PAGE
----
Thankfully Gaga, Rihanna and Florence Welch are starting to bend those rules a little. One day I hope that the ideal image of a female pop star is one triumphantly wearing giant Mickey Mouse ears astride a pink Panzer.

Comments

  1. 1
    Bec on 20 Mar 2010 #

    Really good stuff Kat – well done!

  2. 2
    katstevens on 20 Mar 2010 #

    Ta! I think I will expand on this at some point.

  3. 3
    Tom on 20 Mar 2010 #

    Really interesting piece Kat! So if Gaga and Rihanna are bending these rules, what does it mean that even a sympathetic website is putting them in a “worst dressed” competition? (I have never read GFY so I dunno how snarky/mean they are actually being about this!)

  4. 4
    katstevens on 20 Mar 2010 #

    The Fug Madness competition is a mixture of ‘omg that is wonderfully batshit’ and ‘DERE GOD NO HOW AWFUL’. Tilda Swinton is seen as a superior goddess while eg Lindsey Lohan is constantly berated for always wearing the same pair of ratty leggings to v high profile posh events – who wins the ‘worst dressed’ vote often equates to ‘who do I want to see wearing more crazy outfits on the internet please’. Their Rihanna archive is quite representative.

  5. 5
    Tom on 20 Mar 2010 #

    Oh OK cool – thanks for clarifying, yeah it seems very celebratory!

  6. 6
    katstevens on 20 Mar 2010 #

    They’re big fans of Bjork as well – she is definitely the proto-Gaga in terms of batshit imagery, more so than Madonna maybe? Madge would never wear a swan to the Oscars…

  7. 7
    swanstep on 21 Mar 2010 #

    Count me as not especially impressed. After a lot of meandering you state the obvious:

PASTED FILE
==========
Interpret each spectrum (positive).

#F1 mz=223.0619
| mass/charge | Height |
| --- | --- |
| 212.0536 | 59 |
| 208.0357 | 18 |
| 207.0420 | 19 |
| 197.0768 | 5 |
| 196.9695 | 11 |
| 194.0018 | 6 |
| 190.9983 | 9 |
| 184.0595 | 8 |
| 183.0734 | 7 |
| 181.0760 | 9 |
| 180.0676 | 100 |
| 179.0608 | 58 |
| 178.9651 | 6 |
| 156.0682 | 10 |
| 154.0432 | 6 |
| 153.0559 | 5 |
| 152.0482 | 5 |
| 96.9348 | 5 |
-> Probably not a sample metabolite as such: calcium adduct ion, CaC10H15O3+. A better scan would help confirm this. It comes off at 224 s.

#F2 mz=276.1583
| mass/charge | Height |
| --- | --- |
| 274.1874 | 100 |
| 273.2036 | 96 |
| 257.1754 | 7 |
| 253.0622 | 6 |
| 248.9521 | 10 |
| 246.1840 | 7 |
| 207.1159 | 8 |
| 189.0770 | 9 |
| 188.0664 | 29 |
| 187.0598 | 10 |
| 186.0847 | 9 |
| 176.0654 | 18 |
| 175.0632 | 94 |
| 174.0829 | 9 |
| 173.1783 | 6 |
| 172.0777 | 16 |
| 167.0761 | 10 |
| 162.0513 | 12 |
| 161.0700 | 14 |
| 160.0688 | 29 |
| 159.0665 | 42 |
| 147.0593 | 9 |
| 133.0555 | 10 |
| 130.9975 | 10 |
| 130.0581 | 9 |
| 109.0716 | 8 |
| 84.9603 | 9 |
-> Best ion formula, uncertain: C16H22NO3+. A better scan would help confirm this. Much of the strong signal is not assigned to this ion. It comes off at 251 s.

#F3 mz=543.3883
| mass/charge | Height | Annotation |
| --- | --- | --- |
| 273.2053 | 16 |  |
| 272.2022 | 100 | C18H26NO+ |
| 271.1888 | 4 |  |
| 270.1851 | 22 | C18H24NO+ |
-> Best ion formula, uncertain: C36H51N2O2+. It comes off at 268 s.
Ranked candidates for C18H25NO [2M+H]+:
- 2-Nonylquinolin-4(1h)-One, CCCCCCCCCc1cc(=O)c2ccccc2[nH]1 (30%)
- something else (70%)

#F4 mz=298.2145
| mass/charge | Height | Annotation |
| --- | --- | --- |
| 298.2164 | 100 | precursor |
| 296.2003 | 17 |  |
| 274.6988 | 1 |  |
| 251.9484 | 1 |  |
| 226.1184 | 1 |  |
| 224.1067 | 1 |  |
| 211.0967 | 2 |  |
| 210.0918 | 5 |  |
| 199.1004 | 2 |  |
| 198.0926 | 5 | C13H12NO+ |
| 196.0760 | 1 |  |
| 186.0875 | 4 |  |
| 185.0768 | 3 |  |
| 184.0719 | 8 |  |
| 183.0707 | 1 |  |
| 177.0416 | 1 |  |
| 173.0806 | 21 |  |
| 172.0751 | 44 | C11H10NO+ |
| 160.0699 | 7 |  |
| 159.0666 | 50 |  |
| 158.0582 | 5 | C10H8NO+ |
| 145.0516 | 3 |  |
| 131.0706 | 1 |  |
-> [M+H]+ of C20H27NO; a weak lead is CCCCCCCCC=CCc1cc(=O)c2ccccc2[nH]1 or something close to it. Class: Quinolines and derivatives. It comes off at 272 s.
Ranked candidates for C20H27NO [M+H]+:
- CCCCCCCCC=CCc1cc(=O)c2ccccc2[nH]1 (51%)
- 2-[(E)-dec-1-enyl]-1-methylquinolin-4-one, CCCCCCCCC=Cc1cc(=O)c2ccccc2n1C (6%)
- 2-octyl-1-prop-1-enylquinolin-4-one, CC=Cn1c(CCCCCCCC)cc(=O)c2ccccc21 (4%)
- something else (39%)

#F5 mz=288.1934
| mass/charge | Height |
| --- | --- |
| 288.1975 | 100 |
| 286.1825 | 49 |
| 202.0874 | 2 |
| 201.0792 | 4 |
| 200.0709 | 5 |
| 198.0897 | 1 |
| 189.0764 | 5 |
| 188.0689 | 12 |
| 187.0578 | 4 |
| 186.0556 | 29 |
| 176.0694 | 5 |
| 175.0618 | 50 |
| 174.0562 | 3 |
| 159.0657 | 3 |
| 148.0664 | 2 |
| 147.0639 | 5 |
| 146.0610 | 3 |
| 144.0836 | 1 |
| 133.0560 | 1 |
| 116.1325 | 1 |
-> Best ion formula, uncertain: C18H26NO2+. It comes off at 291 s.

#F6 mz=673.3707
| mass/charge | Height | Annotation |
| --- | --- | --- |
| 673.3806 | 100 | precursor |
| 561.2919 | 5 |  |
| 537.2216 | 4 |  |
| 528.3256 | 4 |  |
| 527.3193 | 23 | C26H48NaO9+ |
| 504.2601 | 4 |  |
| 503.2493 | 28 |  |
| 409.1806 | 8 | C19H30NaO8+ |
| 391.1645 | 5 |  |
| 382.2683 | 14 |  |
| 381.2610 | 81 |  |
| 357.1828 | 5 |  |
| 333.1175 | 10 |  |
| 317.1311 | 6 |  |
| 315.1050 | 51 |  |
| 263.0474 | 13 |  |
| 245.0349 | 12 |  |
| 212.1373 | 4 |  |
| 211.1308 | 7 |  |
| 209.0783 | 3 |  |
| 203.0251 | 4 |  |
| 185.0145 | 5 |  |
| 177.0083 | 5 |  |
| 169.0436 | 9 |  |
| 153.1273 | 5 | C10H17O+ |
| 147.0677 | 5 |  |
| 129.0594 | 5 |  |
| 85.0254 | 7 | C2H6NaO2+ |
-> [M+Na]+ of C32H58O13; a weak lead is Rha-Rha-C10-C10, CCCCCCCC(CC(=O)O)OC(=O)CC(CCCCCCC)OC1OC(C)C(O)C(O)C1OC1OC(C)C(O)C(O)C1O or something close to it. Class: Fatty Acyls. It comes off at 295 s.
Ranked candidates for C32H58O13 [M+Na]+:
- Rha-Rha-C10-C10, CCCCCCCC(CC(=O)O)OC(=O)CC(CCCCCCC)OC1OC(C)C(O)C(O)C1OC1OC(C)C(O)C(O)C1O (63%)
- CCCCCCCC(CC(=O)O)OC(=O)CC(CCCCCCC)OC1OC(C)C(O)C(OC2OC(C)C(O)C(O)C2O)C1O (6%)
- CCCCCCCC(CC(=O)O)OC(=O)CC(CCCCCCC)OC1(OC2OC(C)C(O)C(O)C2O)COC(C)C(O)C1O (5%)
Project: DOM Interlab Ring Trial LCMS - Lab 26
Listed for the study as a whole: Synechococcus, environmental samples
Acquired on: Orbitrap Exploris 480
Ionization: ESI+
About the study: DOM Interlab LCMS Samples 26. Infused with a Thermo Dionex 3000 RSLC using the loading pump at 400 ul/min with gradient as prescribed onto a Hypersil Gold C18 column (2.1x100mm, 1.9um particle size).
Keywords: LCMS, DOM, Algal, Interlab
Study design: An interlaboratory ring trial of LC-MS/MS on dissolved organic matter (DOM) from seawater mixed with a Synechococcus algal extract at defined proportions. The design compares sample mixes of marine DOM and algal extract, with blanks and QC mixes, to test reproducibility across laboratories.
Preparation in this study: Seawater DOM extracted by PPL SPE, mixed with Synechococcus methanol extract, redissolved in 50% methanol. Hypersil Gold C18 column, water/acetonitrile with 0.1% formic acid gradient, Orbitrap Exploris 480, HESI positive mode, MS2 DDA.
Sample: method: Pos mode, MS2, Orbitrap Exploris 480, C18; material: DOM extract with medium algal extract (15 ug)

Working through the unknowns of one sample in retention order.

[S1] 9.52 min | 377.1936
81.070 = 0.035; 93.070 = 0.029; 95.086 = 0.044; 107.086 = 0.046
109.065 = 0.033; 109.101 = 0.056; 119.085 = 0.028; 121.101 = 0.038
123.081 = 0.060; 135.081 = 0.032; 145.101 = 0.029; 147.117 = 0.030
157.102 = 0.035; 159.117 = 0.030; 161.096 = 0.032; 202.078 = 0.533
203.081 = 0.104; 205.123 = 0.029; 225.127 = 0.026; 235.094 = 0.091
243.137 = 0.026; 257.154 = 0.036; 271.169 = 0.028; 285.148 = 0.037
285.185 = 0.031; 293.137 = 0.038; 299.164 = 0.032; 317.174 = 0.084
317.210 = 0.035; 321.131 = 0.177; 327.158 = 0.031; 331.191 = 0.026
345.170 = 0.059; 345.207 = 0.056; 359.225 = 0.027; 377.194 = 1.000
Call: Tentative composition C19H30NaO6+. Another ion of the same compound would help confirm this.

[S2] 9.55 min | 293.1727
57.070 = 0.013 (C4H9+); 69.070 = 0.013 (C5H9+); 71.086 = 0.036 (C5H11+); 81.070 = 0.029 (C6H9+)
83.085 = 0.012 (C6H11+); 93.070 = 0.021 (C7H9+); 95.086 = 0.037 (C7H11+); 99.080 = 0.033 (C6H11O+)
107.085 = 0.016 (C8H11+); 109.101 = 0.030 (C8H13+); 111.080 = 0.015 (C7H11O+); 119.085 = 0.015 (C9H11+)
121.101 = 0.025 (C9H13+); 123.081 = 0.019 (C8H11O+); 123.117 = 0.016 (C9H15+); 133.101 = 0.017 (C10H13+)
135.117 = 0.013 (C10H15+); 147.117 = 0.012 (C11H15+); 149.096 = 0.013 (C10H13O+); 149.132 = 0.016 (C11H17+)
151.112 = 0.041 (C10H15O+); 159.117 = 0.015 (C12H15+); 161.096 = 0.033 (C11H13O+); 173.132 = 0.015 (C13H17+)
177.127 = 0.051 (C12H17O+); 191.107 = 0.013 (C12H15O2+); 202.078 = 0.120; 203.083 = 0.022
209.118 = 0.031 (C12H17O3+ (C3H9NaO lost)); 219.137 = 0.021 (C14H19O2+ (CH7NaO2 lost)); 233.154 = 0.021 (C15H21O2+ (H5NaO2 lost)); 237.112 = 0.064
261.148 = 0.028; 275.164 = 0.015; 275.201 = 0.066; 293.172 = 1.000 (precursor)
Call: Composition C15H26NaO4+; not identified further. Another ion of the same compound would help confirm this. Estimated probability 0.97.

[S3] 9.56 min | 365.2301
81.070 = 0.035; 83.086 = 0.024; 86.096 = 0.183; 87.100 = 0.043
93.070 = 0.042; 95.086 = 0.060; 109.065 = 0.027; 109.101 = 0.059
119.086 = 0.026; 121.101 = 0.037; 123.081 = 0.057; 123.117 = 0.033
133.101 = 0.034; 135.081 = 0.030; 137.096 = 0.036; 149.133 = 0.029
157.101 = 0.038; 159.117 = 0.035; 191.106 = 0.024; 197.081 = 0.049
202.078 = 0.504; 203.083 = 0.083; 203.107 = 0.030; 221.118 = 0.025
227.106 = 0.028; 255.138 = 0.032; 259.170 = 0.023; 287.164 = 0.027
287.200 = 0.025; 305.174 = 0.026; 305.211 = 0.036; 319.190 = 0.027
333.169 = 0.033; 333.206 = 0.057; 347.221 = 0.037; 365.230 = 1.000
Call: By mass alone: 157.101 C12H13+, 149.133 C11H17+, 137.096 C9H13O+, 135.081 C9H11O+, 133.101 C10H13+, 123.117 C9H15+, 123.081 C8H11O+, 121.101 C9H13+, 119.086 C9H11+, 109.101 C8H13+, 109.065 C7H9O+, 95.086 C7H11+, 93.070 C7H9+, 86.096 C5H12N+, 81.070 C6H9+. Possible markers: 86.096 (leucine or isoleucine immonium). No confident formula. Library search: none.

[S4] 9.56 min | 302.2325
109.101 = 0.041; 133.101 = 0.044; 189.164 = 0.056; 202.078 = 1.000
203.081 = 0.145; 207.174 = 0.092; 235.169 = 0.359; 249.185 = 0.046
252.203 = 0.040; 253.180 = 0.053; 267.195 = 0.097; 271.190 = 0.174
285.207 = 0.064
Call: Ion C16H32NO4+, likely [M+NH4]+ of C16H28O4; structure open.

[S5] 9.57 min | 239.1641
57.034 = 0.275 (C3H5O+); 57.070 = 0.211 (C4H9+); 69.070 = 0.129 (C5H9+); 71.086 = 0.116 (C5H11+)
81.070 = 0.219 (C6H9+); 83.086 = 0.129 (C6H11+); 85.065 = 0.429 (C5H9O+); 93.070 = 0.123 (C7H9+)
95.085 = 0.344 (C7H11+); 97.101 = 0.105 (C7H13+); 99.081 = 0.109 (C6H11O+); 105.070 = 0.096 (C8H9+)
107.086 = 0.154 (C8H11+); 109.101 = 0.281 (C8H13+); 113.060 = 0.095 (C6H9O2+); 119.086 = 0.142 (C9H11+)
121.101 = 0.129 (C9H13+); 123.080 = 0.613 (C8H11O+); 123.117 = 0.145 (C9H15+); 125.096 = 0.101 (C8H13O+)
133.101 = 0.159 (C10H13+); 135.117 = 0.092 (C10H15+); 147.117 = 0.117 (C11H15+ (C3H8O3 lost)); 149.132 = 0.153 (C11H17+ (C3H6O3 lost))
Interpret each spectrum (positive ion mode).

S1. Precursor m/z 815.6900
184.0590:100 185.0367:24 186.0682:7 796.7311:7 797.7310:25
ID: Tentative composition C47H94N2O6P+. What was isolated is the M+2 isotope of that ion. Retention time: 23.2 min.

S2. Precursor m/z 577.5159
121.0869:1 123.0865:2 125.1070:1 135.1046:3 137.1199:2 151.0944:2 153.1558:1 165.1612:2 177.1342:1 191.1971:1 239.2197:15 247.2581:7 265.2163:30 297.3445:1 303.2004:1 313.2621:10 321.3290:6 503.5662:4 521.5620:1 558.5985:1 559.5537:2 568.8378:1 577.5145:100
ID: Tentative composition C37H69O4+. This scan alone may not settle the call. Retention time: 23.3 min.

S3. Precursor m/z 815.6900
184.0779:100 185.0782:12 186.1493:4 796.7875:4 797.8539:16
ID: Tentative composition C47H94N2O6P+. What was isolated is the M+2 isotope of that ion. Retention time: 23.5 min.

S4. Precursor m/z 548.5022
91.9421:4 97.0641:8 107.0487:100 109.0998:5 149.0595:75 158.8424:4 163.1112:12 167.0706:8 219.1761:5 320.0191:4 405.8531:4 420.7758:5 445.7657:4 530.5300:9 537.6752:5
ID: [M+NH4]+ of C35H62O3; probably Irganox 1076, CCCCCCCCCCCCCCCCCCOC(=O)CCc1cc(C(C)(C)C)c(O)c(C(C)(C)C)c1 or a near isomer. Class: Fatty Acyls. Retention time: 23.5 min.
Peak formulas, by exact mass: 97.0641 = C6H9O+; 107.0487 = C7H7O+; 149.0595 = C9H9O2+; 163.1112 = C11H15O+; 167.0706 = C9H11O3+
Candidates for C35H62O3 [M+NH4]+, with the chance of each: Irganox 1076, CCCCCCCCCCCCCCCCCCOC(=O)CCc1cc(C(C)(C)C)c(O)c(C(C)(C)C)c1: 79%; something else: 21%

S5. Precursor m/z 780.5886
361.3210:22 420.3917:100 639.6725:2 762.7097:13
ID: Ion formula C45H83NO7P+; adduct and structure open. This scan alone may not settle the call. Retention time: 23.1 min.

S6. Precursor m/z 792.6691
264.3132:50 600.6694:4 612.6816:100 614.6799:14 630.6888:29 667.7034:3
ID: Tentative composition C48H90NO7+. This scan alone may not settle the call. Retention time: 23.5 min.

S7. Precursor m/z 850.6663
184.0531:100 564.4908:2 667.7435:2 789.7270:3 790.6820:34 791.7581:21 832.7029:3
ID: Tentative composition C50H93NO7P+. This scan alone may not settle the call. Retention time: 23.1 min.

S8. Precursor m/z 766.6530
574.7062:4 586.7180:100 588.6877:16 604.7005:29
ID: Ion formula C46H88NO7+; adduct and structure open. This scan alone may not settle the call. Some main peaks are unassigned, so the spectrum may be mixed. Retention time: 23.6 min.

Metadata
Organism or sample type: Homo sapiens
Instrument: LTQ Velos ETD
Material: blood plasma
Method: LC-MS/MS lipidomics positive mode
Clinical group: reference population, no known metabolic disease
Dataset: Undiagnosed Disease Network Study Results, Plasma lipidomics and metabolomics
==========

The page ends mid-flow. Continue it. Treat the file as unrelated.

But for a success-hungry popstar, it must be extraordinarily tempting to take advantage of the publicity that getting your real face on magazines, music videos, chat shows and yoghurt adverts can provide.
    You then claim that there’s a spectrum of nasty possibilities for women who ‘take the plunge’ of having any visual media presence whatsoever: insofar as they aren’t (always) physically perfect they get attacked/ridiculed for that failure, and insofar as they approach physical perfection they are objectivized into wank material.

    In sum, according to you, women who don’t linger in non-visual, relative obscurity (i.e., be only marginally successful) get written off as mindless bimbos insofar as they are v. pretty, or mocked as dogs insofar as they aren’t. According to you, it’s as if there’s something like the following, sexist scoring mechanism: sucessful women in show biz get scored x (/10) for looks and y (/10) for talent but, ha ha, the game is rigged so that y≤(10-.9x) [go here for the simple graph].

    So, how are Gaga, Rihanna et al. bending those alleged rules according to you? Well, who knows really? Apparently it’s supposed to be something about the clothes they wear. But god help them if one day they cross over that crucial, crucial boundary between ‘wonderfully batshit’ and ‘DERE GOD NO HOW AWFUL’. And if they end up being as nonchalant about their clothes as, I dunno, Thom Yorke is? Well, that’s the Lindsay Lohan ‘same pair of ratty leggings’ contempt pile isn’t it? [A bit close to the pretty -> mindless bimbo sub-rule, no?]

    I spent about 30 minutes at the FUG website and, honestly, its whole focus is on the very beautiful who have clothes budgets greater than Haiti’s GNP, their triumphs, their follies and flops – talent is hardly in the picture. That’s a perfectly fine focus to have, I guess, but claiming its got anything to do with a significant political project, seems to me to be deluded.

    You close with:
    One day I hope that the ideal image of a female pop star is one triumphantly wearing giant Mickey Mouse ears astride a pink Panzer.